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COVID-19 has undeniably exacerbated the mental health crisis facing college students. In just the past three months, at least six student athletes, Sarah Shulze, Katie Meyer, Jayden Hill, Robert Martin, Lauren Bernett and Arlana Miller, have taken their own lives. Suicide ranks as the second leading cause of death for college students and it is estimated that 1,100 suicides occur on college campuses every year.

Suicide Contagion

Research has shown that when a student tragically dies by suicide, there is an increased risk of additional suicides. This is known as suicide contagion. According to the CDC, U.S. teenagers and young adults are the groups most likely to experience contagion. In the past year, numerous suicide contagion clusters, where multiple students died by suicide in short succession to one another, have been identified throughout the country:

Prevention + Postvention

A comprehensive solution to prevent suicide from ever occurring on college campuses does not exist, but there is significant research surrounding suicide postvention techniques that, if deployed correctly, can effectively decrease the likelihood of suicide contagion following a student’s death. Recognizing this, higher education institutions of all sizes and complexities share a responsibility to devote campus resources to suicide prevention and postvention planning.


Postvention Planning Goals

According to the HEMHA, when a student dies by suicide on campus, postvention efforts can help the “campus community get back to their pre-crisis level of functioning and develop new skills for dealing with challenges in the future.” To achieve this, an effective suicide postvention strategy should:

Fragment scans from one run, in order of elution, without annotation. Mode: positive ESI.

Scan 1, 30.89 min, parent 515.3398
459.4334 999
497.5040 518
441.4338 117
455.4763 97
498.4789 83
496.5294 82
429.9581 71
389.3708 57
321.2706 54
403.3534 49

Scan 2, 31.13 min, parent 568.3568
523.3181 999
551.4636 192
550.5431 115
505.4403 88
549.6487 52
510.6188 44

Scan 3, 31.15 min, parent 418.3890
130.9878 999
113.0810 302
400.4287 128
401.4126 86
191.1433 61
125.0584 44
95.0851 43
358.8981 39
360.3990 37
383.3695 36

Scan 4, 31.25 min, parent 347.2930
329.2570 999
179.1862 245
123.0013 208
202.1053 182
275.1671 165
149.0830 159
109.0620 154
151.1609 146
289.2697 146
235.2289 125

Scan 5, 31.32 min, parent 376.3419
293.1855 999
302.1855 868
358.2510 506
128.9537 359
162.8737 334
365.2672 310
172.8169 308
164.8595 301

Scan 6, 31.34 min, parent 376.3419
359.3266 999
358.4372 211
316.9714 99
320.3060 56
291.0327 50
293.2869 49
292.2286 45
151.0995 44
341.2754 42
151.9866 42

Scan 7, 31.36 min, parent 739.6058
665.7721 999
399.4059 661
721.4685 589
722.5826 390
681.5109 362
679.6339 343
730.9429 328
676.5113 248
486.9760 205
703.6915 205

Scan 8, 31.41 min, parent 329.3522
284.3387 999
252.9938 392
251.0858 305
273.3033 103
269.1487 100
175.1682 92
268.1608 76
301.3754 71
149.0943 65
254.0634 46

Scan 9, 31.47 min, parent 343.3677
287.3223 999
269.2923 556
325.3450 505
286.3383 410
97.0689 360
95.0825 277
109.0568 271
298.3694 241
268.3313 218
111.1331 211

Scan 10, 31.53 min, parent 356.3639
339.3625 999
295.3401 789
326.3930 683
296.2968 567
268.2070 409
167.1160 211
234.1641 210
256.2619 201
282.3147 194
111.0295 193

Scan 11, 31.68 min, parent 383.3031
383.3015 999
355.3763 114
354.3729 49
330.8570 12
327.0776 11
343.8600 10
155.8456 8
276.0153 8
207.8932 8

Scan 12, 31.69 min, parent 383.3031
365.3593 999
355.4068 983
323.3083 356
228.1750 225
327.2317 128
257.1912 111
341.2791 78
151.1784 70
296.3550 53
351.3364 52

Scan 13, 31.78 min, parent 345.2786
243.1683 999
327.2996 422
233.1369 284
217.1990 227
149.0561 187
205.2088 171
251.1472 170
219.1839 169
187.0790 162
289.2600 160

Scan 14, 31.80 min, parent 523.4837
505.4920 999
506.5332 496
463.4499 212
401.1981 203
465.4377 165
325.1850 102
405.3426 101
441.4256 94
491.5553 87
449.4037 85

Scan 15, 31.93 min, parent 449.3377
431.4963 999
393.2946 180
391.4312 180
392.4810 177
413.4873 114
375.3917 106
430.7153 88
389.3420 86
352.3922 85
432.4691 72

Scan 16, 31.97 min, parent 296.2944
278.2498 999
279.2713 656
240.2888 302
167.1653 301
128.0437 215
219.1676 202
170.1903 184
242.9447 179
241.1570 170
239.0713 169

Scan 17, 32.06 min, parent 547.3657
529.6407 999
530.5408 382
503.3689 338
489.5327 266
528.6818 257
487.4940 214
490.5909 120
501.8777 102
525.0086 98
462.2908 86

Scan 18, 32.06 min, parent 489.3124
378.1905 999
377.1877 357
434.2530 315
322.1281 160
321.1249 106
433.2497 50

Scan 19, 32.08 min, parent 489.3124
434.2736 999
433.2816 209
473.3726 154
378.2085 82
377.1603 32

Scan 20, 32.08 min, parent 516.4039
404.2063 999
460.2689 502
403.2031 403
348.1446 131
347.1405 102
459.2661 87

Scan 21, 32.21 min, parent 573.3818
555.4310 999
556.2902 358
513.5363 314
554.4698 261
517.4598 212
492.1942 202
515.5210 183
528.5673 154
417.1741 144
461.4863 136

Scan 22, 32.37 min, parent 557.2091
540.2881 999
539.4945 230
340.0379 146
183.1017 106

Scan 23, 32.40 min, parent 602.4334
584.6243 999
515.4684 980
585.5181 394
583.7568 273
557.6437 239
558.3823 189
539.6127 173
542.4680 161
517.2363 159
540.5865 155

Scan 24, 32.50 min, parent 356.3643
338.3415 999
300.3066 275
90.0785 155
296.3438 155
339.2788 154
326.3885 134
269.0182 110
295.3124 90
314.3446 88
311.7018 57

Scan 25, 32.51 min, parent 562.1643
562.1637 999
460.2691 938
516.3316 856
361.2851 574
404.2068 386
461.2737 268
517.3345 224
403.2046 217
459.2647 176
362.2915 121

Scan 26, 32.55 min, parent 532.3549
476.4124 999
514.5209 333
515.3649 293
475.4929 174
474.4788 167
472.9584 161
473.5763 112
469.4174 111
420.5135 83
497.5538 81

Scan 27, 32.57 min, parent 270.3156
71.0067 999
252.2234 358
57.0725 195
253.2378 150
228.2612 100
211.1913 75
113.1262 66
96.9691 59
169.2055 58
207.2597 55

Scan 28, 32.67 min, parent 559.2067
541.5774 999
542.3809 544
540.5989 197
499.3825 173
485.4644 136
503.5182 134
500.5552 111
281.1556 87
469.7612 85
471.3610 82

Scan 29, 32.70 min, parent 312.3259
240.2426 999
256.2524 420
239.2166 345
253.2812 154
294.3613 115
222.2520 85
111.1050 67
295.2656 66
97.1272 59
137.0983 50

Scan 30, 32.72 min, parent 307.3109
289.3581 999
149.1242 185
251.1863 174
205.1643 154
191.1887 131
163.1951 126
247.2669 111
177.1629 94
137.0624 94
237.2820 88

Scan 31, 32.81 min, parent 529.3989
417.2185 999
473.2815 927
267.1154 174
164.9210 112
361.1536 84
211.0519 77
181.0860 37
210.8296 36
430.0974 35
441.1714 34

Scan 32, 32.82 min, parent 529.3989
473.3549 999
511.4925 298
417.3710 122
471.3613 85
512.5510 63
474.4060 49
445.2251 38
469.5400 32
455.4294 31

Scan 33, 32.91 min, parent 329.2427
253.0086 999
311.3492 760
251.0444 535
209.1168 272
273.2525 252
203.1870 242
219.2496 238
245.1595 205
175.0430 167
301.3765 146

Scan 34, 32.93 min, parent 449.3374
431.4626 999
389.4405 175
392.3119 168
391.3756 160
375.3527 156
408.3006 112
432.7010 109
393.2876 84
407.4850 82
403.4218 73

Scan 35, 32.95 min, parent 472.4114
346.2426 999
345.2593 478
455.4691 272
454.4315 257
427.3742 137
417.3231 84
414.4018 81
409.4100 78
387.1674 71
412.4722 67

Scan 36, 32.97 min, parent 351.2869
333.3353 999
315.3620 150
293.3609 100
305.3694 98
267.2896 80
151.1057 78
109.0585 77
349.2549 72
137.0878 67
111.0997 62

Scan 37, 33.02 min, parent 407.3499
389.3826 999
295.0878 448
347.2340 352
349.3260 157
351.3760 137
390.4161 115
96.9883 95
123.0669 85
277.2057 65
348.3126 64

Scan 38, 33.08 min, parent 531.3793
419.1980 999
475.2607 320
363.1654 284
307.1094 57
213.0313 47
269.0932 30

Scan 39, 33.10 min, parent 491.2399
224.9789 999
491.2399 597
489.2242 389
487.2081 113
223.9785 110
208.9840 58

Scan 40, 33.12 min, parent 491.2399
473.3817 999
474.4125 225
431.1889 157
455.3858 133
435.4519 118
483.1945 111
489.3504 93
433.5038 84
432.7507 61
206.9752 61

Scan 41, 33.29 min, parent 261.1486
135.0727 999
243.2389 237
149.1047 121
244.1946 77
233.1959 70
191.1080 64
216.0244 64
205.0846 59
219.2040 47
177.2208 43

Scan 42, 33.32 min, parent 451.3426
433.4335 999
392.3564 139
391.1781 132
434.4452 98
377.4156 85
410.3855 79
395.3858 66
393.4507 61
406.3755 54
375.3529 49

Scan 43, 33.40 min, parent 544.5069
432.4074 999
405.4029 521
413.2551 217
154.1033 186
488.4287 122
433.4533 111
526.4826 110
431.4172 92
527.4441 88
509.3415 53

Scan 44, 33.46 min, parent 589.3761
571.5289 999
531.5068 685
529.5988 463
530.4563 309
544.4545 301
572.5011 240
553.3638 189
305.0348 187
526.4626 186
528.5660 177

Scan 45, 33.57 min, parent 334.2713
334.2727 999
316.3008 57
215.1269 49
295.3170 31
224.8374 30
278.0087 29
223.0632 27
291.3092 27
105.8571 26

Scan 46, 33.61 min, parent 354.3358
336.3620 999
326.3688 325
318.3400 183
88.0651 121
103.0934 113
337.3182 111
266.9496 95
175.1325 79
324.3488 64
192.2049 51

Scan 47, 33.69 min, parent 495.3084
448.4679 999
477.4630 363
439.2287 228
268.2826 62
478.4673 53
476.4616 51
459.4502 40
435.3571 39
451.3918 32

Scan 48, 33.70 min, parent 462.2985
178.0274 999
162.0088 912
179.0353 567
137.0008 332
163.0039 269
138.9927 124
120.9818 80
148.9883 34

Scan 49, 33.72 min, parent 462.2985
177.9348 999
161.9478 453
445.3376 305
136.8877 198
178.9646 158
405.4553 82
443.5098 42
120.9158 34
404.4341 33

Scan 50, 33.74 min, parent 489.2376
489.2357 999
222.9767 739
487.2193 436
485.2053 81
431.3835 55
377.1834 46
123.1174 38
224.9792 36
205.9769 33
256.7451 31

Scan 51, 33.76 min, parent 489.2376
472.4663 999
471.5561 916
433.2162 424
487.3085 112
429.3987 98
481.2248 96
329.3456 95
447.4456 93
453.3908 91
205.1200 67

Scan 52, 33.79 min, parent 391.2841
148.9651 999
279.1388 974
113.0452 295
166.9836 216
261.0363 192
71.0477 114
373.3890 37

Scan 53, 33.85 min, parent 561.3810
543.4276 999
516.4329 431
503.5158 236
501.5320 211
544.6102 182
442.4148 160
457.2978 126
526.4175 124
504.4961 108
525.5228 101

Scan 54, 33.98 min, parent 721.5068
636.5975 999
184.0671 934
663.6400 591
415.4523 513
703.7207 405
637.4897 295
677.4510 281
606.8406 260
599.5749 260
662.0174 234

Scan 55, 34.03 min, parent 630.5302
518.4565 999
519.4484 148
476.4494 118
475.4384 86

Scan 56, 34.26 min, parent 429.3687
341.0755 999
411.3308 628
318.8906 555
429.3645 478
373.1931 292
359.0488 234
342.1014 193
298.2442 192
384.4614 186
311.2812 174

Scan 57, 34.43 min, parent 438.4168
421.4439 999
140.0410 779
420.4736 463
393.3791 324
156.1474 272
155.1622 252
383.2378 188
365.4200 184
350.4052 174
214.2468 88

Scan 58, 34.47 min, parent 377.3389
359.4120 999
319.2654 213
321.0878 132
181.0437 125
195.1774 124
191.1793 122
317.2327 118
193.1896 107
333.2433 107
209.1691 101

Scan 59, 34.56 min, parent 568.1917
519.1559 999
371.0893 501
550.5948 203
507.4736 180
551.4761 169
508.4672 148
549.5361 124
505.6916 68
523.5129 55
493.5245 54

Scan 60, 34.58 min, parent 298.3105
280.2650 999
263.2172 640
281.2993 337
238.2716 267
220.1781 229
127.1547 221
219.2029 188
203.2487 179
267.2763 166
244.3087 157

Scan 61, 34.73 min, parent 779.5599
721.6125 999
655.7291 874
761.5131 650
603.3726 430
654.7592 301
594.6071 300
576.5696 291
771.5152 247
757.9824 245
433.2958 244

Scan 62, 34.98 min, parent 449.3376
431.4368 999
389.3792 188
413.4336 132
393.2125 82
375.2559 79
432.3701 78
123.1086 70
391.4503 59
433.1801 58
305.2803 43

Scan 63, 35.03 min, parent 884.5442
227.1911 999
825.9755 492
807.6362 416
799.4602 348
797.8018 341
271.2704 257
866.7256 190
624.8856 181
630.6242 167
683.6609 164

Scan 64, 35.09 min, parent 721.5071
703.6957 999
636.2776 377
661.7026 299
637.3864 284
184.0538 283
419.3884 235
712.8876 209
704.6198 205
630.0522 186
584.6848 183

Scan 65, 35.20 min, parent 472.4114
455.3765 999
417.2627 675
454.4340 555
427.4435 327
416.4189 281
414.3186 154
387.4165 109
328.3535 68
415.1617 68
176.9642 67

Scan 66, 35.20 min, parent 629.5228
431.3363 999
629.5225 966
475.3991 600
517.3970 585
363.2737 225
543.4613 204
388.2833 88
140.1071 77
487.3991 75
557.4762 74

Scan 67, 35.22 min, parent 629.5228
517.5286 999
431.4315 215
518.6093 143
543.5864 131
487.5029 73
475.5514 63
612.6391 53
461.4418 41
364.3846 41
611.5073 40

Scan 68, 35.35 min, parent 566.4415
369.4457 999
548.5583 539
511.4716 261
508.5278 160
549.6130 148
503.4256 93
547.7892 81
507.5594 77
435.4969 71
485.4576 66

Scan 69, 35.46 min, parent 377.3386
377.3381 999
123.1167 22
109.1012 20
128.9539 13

• Help individuals or groups impacted by suicide cope with the current trauma, while also reducing the “intensity of an individual’s or group’s emotional, mental, physical and behavioral reactions to a crisis.”
    • Stabilize the university’s community, restore “some semblance” of a campus routine and help guide the community back to its pre-crisis level of functioning.
    • Limit the risk of further suicides and “imitative suicidal behavior through contagion.”
    • Assist students, faculty and staff solve potential problems in an effort to enhance independent functioning following a crisis.
    • Facilitate understanding so the campus community can process the tragedy that occurred, express difficult emotions, and digest the overall impact of the event. 
    • “Avoid institutionalizing grief,” such as when the “memory of a campus suicide becomes ingrained in the institution to the point that it becomes difficult to remember the community as safe or without grief.”
    • Create opportunities for learning and improvement for “future prevention, postvention and response efforts.”


An important note on privacy: respecting a family’s privacy should always be a top priority for university administrators when responding to a campus suicide.


Forming a Postvention Committee

The first step of a postvention plan involves establishing a team of key stakeholders who will act as postvention coordinators and be responsible for developing intervention guidelines that meet specific campus needs. An example of a school that has successfully implemented its own postvention committee is the University of Alabama at Birmingham. Notably, UAB’s suicide prevention task force illustrates how HEMHA’s guidelines on forming a postvention committee can be translated into action:

    • For instance, UAB formed its suicide prevention task force proactively, meaning it did not wait for a campus suicide to happen before establishing its protocol. Precrisis planning is crucial because “in the aftermath of a campus suicide, when emotions and tensions are high, it is very difficult to respond without having guidelines or plans in place.”
    • It gave the task force a specific purpose: “Members serve a critical role in developing comprehensive, collaborative, and coordinated plans for suicide prevention and overall well-being of students.”
    • Its task force included members from a wide breadth of university departments, such as counseling services, residence life and even the UAB Police Department.